JPEG or JPG (Joint Photographic Experts Group) – A file format for digital images, typically large file size photos with high pixilation or number of colors, good for “high res” requirements.
Keyword Search – A search that looks for documents with the same keyword or keywords specified by the user.
Keyword Stuffing – The blackhat SEO practice of inappropriately loading webpages with keywords so it’ll rank higher in search engine results. This is often done by filling pages with popular keywords or placing keywords out of context. Search engine companies such as Google find sites doing this and ban them from their search rankings for life, so it’s generally discouraged.
Landing Page – The initial web page people see when visiting the site from another site, such as when they click on an advertisement or search result. Can be a homepage or a page with specific targeted information pertaining to the link that drove the users there.
LinkedIn – A social network specifically for business networking; users make connections with other professionals, follow companies, join groups based on business interests, talk with fellow users, search job postings and much more.
Long-tail SEO – Building a webpage to have a specific URL pertaining to the content on the page, to help it be indexed by search engines for that topic. These topics are often searched less frequently but reach a more targeted, niche audience.
Magento – An e-commerce platform owned by eBay, made very popular by its versatility, wide arrange of extensions to improve functionality, and infinite designs possibilities, which allows it to work well for virtually any e-commerce business. See overview of Magento.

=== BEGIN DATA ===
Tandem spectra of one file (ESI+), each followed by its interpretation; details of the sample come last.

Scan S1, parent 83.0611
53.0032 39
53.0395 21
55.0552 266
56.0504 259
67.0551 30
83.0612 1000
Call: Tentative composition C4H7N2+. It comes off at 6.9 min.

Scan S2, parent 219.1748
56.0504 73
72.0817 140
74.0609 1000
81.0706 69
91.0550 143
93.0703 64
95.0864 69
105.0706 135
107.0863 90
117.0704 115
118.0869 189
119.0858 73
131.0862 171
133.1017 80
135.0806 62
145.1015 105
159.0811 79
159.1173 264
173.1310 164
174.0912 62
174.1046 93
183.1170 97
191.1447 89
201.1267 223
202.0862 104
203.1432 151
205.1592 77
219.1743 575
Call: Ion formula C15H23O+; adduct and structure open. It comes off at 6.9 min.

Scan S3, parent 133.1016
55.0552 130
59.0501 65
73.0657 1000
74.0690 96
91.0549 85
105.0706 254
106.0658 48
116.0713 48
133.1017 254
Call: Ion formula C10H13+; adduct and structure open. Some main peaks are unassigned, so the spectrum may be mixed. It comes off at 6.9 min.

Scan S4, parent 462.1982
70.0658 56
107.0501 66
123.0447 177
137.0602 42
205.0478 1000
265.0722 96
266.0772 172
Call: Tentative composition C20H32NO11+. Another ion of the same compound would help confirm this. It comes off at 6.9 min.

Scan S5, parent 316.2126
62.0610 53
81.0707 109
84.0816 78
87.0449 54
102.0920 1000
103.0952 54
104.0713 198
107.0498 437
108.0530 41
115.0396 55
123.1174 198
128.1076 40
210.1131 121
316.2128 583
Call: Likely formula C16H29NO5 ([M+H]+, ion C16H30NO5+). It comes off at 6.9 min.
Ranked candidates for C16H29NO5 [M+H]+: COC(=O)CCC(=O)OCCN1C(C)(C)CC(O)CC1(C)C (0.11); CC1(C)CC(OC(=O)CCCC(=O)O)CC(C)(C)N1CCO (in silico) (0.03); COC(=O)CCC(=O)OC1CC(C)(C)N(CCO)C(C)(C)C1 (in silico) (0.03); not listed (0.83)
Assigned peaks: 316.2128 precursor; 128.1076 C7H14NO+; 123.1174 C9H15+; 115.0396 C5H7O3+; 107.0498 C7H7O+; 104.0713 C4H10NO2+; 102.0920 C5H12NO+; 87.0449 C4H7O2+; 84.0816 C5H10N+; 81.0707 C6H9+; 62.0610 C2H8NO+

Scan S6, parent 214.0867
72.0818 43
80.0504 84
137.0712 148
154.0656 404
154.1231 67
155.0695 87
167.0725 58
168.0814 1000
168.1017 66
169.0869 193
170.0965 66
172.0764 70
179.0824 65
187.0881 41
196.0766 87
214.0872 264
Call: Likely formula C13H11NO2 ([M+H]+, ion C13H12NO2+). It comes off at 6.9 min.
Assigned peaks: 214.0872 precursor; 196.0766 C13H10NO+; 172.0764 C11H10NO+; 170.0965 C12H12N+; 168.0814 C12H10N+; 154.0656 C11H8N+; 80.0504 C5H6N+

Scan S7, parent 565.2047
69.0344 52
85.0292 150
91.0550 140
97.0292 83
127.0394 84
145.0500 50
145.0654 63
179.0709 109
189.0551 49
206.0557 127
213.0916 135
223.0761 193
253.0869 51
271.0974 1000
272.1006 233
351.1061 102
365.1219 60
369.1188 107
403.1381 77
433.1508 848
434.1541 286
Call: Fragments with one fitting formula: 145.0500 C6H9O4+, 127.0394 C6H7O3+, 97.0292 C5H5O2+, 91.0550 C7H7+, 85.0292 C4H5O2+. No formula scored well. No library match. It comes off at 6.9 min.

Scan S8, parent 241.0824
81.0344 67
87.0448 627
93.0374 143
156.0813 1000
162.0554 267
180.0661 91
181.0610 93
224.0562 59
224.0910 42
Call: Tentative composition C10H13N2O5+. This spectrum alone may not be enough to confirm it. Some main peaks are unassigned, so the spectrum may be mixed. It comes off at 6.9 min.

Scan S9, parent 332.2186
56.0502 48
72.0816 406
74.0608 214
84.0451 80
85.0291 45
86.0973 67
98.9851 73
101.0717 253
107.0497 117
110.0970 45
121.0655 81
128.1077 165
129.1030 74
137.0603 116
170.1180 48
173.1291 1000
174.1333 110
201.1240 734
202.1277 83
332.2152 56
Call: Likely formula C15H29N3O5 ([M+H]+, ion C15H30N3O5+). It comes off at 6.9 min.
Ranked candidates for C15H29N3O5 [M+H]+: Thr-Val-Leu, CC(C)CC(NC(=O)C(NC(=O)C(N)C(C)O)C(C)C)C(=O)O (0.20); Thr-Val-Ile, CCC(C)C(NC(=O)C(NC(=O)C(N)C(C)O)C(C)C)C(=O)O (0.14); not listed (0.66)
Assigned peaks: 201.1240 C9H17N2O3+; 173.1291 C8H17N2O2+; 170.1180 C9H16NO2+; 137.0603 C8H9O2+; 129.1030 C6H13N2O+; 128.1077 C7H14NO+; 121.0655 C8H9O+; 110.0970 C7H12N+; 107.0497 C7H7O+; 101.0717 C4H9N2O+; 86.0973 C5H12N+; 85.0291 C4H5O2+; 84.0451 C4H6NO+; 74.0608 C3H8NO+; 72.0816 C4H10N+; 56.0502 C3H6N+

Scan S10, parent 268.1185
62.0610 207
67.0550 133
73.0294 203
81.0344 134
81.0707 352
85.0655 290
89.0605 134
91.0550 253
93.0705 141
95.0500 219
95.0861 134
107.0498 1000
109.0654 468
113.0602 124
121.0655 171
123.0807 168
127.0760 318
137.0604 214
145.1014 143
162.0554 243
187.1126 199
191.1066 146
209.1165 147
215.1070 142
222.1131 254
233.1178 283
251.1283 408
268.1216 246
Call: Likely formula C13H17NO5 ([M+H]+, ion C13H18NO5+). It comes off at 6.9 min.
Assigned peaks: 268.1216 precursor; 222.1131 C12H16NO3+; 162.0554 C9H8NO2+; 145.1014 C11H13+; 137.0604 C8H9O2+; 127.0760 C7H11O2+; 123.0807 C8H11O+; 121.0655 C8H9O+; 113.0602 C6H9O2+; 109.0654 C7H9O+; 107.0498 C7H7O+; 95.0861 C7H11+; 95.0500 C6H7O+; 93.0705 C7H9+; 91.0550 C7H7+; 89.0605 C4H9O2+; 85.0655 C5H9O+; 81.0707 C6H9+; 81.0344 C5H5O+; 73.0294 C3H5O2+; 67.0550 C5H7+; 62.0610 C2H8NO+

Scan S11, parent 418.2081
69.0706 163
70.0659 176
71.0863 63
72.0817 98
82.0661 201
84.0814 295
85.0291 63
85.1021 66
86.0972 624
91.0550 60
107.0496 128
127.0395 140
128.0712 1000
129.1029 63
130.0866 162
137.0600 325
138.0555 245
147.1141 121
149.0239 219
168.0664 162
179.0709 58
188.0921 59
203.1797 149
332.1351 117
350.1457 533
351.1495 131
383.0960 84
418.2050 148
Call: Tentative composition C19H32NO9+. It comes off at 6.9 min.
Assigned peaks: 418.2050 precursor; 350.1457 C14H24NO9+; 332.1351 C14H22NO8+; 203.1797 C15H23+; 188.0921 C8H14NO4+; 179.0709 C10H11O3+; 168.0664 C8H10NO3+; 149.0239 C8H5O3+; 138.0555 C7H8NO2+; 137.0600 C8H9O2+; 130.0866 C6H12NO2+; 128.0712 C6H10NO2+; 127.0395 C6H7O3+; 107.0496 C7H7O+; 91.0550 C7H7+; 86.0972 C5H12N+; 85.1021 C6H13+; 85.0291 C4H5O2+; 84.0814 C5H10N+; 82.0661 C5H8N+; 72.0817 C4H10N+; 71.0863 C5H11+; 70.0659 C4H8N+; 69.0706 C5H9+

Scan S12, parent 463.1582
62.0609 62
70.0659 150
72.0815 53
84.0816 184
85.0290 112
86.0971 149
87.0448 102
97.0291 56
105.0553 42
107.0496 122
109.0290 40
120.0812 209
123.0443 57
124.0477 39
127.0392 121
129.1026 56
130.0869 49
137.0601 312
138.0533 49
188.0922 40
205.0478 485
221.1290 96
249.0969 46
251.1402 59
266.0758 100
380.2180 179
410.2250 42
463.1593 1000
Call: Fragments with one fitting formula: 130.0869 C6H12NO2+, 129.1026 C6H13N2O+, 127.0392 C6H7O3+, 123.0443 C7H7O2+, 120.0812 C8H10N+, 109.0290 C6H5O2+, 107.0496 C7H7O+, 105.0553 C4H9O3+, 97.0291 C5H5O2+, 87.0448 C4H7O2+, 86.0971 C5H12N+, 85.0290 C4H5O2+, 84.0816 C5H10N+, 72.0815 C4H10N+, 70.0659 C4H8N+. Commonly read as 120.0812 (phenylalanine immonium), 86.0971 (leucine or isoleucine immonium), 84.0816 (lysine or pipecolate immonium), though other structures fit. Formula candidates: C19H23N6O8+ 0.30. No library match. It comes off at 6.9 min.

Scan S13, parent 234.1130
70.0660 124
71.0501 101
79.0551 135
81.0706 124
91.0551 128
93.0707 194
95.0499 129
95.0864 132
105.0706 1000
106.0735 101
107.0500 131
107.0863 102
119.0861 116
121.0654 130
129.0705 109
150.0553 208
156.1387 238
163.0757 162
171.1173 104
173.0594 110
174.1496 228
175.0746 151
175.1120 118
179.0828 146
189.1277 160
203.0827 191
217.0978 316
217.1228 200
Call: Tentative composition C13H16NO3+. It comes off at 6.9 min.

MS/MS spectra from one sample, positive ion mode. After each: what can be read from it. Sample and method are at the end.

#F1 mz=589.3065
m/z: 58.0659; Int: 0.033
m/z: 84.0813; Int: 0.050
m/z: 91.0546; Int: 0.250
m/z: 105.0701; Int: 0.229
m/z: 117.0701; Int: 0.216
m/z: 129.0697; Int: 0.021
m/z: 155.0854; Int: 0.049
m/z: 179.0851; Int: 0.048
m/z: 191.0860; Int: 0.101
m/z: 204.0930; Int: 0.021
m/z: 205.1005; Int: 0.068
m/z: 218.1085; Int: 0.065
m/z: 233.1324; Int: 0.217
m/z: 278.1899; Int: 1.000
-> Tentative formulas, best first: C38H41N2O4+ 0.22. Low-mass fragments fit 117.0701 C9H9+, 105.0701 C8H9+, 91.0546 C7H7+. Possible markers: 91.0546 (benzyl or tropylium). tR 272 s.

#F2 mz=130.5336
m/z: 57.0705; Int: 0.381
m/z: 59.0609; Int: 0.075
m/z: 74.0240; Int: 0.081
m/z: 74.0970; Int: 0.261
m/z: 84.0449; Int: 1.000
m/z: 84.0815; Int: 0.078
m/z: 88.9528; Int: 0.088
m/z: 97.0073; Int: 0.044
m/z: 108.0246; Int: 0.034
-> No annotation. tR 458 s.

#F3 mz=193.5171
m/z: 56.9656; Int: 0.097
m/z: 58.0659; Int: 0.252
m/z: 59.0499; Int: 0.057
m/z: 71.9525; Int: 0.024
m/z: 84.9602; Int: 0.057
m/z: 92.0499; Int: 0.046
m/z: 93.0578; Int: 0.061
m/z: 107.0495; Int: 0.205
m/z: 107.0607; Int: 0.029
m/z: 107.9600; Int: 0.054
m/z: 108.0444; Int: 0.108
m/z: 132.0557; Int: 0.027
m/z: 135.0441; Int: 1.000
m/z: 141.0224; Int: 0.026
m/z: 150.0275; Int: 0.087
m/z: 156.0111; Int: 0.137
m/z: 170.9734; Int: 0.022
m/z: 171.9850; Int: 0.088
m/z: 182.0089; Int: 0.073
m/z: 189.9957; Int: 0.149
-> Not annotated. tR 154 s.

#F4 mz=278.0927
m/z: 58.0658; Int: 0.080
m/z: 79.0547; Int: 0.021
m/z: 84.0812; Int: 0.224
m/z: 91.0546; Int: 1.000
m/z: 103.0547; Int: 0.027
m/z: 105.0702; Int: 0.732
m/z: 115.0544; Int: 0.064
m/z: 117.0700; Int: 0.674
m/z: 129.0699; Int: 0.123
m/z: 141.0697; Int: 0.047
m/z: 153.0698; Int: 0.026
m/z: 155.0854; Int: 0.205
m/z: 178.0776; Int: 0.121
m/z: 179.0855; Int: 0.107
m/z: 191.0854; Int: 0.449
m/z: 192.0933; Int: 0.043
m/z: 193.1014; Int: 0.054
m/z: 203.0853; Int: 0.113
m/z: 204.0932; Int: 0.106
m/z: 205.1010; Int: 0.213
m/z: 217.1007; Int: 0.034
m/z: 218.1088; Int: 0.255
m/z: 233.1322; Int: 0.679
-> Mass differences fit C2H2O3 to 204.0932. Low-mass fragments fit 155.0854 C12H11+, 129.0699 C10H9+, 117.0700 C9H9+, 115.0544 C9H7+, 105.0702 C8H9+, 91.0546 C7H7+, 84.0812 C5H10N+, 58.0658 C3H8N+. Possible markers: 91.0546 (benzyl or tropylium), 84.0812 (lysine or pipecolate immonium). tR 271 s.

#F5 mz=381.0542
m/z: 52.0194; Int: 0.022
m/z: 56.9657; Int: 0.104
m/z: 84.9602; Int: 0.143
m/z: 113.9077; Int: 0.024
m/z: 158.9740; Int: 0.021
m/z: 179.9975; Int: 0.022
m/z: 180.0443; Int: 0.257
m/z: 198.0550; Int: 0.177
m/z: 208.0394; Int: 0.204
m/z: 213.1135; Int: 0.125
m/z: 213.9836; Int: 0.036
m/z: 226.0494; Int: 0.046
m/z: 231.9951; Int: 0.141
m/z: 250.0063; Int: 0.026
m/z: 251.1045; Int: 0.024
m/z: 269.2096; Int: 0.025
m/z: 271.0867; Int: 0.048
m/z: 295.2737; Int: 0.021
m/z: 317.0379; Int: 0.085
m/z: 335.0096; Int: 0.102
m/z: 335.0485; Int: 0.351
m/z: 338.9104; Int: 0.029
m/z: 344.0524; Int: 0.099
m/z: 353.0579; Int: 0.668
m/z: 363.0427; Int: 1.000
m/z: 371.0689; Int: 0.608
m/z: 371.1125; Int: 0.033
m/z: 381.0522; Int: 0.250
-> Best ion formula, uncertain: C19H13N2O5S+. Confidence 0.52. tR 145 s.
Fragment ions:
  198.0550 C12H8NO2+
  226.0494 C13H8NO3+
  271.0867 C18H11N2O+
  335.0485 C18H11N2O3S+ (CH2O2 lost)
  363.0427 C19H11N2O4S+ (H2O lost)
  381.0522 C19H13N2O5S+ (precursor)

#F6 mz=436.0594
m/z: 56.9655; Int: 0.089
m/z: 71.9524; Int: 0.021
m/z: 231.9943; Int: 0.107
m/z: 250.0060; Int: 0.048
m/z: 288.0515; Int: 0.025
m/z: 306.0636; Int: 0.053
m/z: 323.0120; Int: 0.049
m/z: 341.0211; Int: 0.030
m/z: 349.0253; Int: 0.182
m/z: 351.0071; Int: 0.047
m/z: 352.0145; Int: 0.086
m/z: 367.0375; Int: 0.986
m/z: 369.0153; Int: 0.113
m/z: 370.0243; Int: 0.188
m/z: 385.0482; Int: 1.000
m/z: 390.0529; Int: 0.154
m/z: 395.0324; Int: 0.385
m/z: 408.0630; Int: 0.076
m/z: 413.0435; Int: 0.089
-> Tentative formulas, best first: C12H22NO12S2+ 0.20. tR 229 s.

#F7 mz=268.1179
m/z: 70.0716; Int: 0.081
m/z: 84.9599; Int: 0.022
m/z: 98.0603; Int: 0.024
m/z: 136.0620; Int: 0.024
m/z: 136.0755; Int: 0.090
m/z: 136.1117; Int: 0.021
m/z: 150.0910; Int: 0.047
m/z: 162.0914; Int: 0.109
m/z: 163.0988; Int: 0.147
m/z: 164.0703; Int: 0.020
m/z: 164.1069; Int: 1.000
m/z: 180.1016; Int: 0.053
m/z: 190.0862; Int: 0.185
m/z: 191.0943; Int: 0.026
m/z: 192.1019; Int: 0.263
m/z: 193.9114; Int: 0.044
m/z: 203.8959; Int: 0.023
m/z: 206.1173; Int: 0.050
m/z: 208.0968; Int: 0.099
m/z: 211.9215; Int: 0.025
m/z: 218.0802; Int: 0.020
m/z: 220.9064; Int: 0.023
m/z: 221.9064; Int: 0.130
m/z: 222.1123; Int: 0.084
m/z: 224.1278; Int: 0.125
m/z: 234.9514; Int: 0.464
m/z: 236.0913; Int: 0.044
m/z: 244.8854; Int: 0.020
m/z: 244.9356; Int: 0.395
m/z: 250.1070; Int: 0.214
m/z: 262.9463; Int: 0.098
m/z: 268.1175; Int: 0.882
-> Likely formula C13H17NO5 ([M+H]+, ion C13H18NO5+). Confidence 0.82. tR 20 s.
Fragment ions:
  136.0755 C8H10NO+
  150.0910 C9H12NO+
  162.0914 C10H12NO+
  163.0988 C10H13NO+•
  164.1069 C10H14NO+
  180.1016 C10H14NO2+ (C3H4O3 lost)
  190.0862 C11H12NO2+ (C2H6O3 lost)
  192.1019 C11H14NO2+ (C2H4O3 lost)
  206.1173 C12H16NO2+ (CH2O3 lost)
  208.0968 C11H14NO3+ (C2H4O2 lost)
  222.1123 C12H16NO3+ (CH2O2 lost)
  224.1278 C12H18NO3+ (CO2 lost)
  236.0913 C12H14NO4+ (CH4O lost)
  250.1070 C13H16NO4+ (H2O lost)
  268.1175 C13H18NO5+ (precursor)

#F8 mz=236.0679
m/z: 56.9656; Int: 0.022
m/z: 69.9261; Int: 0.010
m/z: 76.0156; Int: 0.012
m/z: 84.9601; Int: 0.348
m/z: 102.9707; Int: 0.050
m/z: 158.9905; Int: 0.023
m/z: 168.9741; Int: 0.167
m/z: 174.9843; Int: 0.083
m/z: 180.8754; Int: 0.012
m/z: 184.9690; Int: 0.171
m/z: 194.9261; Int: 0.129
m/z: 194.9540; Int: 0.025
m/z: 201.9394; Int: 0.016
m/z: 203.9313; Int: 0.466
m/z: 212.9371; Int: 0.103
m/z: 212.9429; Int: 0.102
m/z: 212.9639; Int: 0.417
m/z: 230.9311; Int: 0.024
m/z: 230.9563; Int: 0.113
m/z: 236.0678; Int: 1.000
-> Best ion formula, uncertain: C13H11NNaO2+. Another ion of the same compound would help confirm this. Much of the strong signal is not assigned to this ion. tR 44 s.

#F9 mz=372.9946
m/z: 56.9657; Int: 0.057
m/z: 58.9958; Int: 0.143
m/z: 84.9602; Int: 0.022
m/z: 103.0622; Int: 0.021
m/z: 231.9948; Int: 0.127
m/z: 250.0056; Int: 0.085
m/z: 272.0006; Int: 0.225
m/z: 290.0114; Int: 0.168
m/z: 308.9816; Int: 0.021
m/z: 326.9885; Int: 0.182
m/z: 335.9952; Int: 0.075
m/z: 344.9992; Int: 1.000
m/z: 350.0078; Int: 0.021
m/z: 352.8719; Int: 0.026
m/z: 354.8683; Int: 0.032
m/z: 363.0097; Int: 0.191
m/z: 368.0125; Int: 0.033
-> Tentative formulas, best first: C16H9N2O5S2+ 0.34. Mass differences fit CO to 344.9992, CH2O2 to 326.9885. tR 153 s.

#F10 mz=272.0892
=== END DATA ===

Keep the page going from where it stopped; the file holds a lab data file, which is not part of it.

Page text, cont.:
Meme – a humorous image or visual, often modified with slight changes such as adding a caption; they often spread widely online.
Meta Info – Information about a web page, such as the title and description, that isn’t immediately visible by the user but is referenced by search engines for keywords and information.
MySQL – A coding language used to create, organize, and manage databases that store important website information. Frequently written with PHP code.
Network Security – Protecting information shared between computers on the same networks, from local to global scales. The network you use to manage your website, communicate, and share sensitive information should have proper security and precautions to thwart attacks from hackers or disruptions such as an extended power outage.
Newsletter – a bulletin or update periodically sent by a business with updates and content, often through email. Maybe similar to an e-blast.
Organic Search Results – using SEO to get naturally high rankings in search results, such as by posting regular, interesting content that search engines will place near the top for specific search terms.
Paid Search Results – includes: online ads consisting of an image and words that appear on a webpage; and paid search, where a company employs Google (or other search engine) paid keyword tools to help their website appear at or near the top of search results. These are marked with an “Ad” designation.
PHP – A coding language that lets webpages communicate with databases that stores important website information, such as allowing information filled out in forms to be added to a database. Frequently written with MySQL code.
Pinterest – An image-focused social network where users can “pin” photos onto different virtual boards. Pinterest is especially popular with women, and popular topics include do-it-yourself guides, fashion, interior design, and cooking.
PNG (Portable Network Graphics) – A file format for images. Commonly used for images that have a smaller file size and fewer details, such as less pixilation or number of colors.
Press Release – information formally released to the press on matters such as news and events. Can be distributed quickly via press release websites.
QR Code – A square code, that when scanned with a smartphone, leads to more information.